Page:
• Create a truly collaborative environment
  • Make the world a smaller place i.e. flatten the classroom

Hope you enjoy the series.  I will try to link everything I do to British Columbia’s Prescribed Learning Outcomes as much as possible.

Do Your Learners Need A BOOST?

This post may point you in the right direction.  There is no acronym involved here and I did not develop the program.  BOOST is academic intervention for all learners.  The initial idea came from Rebecca and Richard DuFour’s book, “Whatever It Takes: How Professional Learning Communities Respond When Kids Don’t Learn,” and a workshop they both delivered in Chilliwack, B.C.

Following this workshop one teacher, with the help of her peers, developed BOOST and together they’ve been using the program for the last two years.  As far as I know this type of intervention is only used in one elementary school in Chilliwack, but after a recent workshop presentation showcasing its merits I’m certain it will grow.

BOOST’s Goal:  To implement a system of effective intervention for students with their specific learning needs.

One of the main reasons BOOST was initiated in one elementary school in Chilliwack, B.C. was because of the gaps found in their grade 5/6’s fundamental understanding of math.  Because of this teachers found students were ill-prepared for middle school math at the time.  The second reason for introducing BOOST was because their LA schedule was proving to be very chaotic and almost counter-productive because of sheer number of students in the school.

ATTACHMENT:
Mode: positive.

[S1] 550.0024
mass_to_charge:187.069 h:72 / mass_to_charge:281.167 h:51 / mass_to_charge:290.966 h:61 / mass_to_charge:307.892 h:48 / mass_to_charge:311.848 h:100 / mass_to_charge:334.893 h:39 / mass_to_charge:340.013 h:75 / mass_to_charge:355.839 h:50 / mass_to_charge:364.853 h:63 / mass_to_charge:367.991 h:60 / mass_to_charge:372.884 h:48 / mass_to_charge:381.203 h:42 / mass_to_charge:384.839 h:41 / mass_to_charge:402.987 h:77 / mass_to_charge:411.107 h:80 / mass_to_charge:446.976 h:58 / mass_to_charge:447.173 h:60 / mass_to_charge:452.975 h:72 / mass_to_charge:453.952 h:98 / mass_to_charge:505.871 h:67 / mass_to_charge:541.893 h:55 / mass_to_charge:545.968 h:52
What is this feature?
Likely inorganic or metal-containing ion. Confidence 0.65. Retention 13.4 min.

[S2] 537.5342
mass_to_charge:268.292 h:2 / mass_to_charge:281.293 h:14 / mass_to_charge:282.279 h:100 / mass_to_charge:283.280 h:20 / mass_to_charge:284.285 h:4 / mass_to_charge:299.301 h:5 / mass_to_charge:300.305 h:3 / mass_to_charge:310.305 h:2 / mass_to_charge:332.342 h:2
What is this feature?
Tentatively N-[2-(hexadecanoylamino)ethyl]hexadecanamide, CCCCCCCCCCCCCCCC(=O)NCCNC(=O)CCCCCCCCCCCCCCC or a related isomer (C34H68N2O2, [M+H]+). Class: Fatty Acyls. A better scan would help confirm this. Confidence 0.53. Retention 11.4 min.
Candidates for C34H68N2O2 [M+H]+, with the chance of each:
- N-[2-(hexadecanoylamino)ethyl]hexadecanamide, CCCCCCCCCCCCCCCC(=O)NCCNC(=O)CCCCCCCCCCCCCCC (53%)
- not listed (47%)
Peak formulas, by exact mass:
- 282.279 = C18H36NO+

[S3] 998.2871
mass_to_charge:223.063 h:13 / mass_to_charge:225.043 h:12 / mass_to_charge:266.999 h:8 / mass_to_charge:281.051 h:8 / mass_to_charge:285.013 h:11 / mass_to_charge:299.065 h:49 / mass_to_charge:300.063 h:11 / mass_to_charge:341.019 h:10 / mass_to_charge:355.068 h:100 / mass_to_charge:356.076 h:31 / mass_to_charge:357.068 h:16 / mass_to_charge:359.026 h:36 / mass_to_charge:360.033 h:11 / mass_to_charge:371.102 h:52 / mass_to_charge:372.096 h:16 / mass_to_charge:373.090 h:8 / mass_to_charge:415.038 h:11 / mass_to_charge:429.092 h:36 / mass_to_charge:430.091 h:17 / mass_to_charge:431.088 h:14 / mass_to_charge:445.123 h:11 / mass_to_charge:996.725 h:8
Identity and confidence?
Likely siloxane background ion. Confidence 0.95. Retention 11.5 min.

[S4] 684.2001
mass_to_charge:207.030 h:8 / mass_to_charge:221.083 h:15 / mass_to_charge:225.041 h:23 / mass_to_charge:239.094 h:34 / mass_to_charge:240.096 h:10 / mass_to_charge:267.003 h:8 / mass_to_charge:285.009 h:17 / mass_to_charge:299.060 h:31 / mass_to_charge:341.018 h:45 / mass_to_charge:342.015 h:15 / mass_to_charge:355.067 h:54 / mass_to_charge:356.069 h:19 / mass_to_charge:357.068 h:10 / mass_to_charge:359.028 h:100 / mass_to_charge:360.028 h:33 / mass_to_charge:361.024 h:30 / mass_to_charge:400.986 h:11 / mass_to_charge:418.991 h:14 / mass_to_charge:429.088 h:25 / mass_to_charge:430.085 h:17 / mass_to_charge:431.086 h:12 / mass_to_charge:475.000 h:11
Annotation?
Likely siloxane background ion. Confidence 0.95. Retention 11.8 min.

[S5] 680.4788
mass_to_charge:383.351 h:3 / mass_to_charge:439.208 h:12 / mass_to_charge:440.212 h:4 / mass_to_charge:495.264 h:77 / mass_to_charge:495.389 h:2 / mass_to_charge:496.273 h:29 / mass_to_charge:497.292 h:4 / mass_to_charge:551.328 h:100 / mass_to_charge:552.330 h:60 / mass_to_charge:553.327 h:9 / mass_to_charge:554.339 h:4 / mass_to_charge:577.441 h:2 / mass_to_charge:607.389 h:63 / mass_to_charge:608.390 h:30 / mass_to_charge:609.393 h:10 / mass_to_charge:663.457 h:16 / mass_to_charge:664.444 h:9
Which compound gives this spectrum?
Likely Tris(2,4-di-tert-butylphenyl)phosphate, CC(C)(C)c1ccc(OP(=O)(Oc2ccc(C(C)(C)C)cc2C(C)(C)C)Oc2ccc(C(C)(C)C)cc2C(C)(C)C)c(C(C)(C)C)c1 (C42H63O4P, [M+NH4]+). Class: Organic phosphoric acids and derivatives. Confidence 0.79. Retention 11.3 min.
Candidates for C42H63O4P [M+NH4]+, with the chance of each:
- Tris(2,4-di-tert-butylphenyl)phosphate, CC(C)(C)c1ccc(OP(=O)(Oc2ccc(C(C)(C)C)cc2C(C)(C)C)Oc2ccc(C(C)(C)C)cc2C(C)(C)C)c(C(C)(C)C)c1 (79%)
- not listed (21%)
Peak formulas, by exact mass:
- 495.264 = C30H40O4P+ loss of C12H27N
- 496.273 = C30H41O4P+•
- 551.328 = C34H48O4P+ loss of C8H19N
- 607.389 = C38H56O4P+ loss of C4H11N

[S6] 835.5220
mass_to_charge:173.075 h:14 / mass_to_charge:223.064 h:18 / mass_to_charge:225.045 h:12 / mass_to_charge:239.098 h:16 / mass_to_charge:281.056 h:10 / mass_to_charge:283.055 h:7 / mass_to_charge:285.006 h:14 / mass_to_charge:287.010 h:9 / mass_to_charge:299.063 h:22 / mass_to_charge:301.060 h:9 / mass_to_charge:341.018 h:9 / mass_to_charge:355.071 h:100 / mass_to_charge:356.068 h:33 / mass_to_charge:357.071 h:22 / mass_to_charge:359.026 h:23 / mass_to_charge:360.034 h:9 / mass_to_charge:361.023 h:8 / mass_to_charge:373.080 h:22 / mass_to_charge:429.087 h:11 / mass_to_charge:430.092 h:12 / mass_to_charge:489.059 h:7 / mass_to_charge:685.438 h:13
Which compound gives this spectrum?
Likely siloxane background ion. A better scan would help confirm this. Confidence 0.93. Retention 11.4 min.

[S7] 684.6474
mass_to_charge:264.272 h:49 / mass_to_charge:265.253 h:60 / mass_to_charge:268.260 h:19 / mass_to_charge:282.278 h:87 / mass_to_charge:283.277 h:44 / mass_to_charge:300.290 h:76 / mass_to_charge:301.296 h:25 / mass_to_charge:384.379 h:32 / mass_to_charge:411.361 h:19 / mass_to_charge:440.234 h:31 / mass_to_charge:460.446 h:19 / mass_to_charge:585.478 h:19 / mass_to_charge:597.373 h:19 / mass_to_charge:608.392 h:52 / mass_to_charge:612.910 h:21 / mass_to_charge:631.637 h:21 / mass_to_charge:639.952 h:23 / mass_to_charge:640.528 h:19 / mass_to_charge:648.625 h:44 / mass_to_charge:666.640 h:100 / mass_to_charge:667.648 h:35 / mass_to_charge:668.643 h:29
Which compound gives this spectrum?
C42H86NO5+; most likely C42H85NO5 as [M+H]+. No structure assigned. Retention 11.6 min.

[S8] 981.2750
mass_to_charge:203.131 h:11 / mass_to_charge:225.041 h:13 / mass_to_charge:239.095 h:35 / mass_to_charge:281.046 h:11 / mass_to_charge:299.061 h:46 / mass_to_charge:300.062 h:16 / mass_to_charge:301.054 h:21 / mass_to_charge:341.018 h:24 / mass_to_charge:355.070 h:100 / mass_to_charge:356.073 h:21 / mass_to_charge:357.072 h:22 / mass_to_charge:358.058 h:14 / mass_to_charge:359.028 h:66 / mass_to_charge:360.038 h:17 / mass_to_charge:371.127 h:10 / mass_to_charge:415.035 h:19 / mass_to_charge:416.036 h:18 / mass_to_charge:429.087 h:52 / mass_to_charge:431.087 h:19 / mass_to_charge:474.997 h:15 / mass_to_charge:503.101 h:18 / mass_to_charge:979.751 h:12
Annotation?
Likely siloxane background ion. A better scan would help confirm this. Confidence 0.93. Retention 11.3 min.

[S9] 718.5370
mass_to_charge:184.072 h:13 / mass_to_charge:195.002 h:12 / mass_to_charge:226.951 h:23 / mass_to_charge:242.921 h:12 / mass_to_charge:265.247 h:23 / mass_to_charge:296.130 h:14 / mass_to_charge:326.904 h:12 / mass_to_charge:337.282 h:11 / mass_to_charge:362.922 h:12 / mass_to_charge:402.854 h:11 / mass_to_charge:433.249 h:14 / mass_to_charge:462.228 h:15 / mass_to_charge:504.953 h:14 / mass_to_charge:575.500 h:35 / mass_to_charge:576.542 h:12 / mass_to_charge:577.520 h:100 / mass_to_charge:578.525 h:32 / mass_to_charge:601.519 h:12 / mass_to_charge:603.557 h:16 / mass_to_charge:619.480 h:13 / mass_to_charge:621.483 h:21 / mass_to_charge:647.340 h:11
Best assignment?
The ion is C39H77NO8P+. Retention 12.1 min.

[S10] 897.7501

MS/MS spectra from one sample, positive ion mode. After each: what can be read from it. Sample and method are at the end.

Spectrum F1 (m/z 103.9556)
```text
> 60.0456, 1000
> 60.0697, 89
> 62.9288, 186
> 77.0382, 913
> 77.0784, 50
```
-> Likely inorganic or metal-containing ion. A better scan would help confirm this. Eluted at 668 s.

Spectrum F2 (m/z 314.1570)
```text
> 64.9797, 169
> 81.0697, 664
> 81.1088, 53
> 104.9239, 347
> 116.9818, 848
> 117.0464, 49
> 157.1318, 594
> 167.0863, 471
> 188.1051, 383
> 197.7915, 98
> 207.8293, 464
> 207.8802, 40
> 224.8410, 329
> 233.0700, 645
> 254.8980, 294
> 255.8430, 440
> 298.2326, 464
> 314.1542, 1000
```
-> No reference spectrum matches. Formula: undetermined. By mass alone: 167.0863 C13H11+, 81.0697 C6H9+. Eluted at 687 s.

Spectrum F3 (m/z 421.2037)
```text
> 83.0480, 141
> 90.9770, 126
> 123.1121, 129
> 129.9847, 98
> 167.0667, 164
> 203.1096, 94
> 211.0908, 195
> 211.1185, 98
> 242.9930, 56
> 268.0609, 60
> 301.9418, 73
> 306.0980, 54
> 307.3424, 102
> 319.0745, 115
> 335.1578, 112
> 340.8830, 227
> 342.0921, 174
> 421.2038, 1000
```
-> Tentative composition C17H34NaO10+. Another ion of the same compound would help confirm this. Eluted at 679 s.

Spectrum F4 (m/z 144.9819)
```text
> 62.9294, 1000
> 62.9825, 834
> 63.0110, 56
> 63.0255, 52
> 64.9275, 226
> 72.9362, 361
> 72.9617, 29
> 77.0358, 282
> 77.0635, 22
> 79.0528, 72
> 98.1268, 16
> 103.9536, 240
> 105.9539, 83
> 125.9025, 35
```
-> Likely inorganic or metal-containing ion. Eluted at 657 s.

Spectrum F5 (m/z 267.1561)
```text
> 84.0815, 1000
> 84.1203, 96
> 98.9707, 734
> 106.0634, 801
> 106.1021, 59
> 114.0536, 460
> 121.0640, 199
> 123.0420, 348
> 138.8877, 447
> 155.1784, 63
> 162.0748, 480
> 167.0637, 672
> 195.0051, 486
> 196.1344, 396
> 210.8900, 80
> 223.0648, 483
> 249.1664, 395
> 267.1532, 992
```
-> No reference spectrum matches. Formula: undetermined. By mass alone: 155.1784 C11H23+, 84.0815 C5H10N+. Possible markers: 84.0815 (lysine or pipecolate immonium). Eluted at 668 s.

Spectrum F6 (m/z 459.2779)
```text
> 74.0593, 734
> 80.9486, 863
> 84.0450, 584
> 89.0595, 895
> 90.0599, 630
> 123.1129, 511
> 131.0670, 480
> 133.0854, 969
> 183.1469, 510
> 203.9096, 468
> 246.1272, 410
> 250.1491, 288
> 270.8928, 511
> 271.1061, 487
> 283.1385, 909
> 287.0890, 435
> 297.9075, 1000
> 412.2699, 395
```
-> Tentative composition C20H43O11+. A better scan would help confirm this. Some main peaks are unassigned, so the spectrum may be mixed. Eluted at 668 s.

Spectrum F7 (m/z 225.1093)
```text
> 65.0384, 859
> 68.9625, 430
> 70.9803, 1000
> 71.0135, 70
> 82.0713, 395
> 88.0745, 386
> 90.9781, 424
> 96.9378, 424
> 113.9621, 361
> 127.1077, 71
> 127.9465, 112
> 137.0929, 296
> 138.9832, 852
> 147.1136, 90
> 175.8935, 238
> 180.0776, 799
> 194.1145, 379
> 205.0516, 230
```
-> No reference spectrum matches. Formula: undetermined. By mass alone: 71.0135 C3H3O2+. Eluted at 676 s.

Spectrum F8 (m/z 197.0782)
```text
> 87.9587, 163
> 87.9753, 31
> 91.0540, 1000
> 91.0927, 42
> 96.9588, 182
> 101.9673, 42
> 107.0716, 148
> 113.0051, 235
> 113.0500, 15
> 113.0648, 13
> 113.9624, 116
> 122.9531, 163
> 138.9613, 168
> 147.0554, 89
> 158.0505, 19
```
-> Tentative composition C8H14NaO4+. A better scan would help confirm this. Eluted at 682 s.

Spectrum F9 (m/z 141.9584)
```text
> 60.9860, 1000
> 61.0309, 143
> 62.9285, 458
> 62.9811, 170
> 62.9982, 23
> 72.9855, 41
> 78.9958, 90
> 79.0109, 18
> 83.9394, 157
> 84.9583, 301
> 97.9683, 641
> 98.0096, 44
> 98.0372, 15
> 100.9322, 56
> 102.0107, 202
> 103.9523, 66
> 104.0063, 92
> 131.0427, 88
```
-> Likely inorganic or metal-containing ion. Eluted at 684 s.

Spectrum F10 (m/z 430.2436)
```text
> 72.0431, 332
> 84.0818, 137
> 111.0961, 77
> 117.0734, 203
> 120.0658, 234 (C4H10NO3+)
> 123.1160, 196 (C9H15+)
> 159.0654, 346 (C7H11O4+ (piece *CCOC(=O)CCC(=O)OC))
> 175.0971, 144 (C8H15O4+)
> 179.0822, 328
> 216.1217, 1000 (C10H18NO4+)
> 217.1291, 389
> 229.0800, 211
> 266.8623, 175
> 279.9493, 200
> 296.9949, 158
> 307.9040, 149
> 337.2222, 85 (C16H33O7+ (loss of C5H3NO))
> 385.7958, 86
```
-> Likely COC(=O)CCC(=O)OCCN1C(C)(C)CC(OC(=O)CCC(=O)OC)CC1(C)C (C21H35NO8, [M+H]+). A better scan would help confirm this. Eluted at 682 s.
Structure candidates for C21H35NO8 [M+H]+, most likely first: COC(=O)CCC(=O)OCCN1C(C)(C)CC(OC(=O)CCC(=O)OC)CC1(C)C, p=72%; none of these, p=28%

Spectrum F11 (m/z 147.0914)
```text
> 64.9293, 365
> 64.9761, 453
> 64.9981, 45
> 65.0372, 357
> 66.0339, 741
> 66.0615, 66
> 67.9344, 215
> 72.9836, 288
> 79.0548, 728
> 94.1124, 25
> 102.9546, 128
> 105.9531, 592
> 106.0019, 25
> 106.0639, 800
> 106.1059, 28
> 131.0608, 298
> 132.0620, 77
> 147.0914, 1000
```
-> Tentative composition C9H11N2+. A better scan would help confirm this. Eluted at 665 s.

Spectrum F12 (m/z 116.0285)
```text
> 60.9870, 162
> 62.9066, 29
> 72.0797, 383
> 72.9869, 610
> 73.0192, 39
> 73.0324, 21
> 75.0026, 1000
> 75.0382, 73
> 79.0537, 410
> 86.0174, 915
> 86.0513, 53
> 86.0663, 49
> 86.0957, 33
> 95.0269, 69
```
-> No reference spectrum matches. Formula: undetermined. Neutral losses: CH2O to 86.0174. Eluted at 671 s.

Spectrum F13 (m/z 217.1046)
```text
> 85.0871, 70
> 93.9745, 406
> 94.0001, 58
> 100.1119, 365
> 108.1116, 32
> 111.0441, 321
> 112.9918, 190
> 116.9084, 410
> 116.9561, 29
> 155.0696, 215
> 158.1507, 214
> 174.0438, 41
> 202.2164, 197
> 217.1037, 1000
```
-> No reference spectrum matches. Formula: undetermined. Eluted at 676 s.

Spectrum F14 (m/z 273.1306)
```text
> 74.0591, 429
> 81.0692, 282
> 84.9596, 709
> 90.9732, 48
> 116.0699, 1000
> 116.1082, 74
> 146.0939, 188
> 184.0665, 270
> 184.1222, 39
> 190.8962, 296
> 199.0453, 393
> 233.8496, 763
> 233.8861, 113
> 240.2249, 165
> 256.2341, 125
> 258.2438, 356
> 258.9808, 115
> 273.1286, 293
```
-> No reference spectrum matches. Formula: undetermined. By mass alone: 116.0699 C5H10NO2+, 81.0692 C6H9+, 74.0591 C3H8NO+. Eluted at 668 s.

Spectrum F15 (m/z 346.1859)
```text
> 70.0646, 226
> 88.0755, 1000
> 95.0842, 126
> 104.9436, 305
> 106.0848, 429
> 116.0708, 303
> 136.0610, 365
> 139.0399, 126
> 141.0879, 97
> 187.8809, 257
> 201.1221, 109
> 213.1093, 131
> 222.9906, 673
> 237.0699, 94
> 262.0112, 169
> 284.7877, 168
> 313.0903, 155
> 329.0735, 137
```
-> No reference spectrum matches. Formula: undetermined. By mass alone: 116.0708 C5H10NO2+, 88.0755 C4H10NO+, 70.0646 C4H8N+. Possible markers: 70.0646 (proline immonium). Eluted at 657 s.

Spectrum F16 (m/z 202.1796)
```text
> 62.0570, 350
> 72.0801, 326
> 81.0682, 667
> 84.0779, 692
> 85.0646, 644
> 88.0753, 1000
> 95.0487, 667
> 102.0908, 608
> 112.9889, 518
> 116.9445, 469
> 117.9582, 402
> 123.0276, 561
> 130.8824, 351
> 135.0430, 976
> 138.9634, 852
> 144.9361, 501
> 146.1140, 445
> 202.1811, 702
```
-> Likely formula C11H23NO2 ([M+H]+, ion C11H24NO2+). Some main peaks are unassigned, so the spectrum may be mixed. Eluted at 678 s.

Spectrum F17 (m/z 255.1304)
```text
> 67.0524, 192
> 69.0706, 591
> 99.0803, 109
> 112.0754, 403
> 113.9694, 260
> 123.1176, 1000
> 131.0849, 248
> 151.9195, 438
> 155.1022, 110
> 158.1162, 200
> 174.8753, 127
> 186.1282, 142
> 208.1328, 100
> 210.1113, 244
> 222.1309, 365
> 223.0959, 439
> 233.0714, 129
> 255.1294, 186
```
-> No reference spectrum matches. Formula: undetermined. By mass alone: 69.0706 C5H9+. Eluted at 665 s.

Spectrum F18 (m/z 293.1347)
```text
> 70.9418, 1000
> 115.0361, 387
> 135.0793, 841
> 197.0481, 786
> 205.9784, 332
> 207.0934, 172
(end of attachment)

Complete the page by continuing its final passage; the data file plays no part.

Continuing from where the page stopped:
Presently, Boost is focused on math intervention but may spread to languages arts in the future. It is designed specifically to tackle gaps in math fundamentals, such as understanding that numbers have differing value/worth depending on which place value column they are written in.    Here’s a brief introduction of how the program works.  You’ll see the successes and the challenges:

  • At beginning of year 1 students were given pre-assessment on place value.  Assessment was targeted to reveal specific gaps in place-value understanding.  First Steps In Math was used as the primary assessment tool.
  • In this particular school, with the help of school administration, 8 math groups were formed.  This helped in a variety of ways, firstly it enabled teachers to breakdown the skills required to successfully master understanding of place-value, and at the same time it allowed for groups of students who may not work well together to be separated.
  • In the 8 groups which were formed, there was an IEP group which stayed the same the whole year, an enrichment group which had already mastered the concept but worked on problem solving within a given concept (i.e. division) and the other 6 groups were divided based on the key understanding of each concept, they failed to understand.  Often, two different groups worked on the same key understandings (i.e. covered the same materials) because of the sheer number of learners.
  • After 6 weeks learners were given a post-assessment to determine they understood the new concepts taught.
  • After the results were obtained teachers decided whether to move on to a new topic o remain and explore the topic further.
  • If teacher’s decided to move on to a new topic and learners remained who had not successfully understand the previous topic, they formed the lowest group in the new topic.  For example, those learners (after 6 weeks) who continued to have difficultly with key understandings to successfully complete multiplication formed the lowest group when moving to division.

Format In A Nutshell:

  1. Pre-test skills set
  2. Assign groups
  3. Direct teach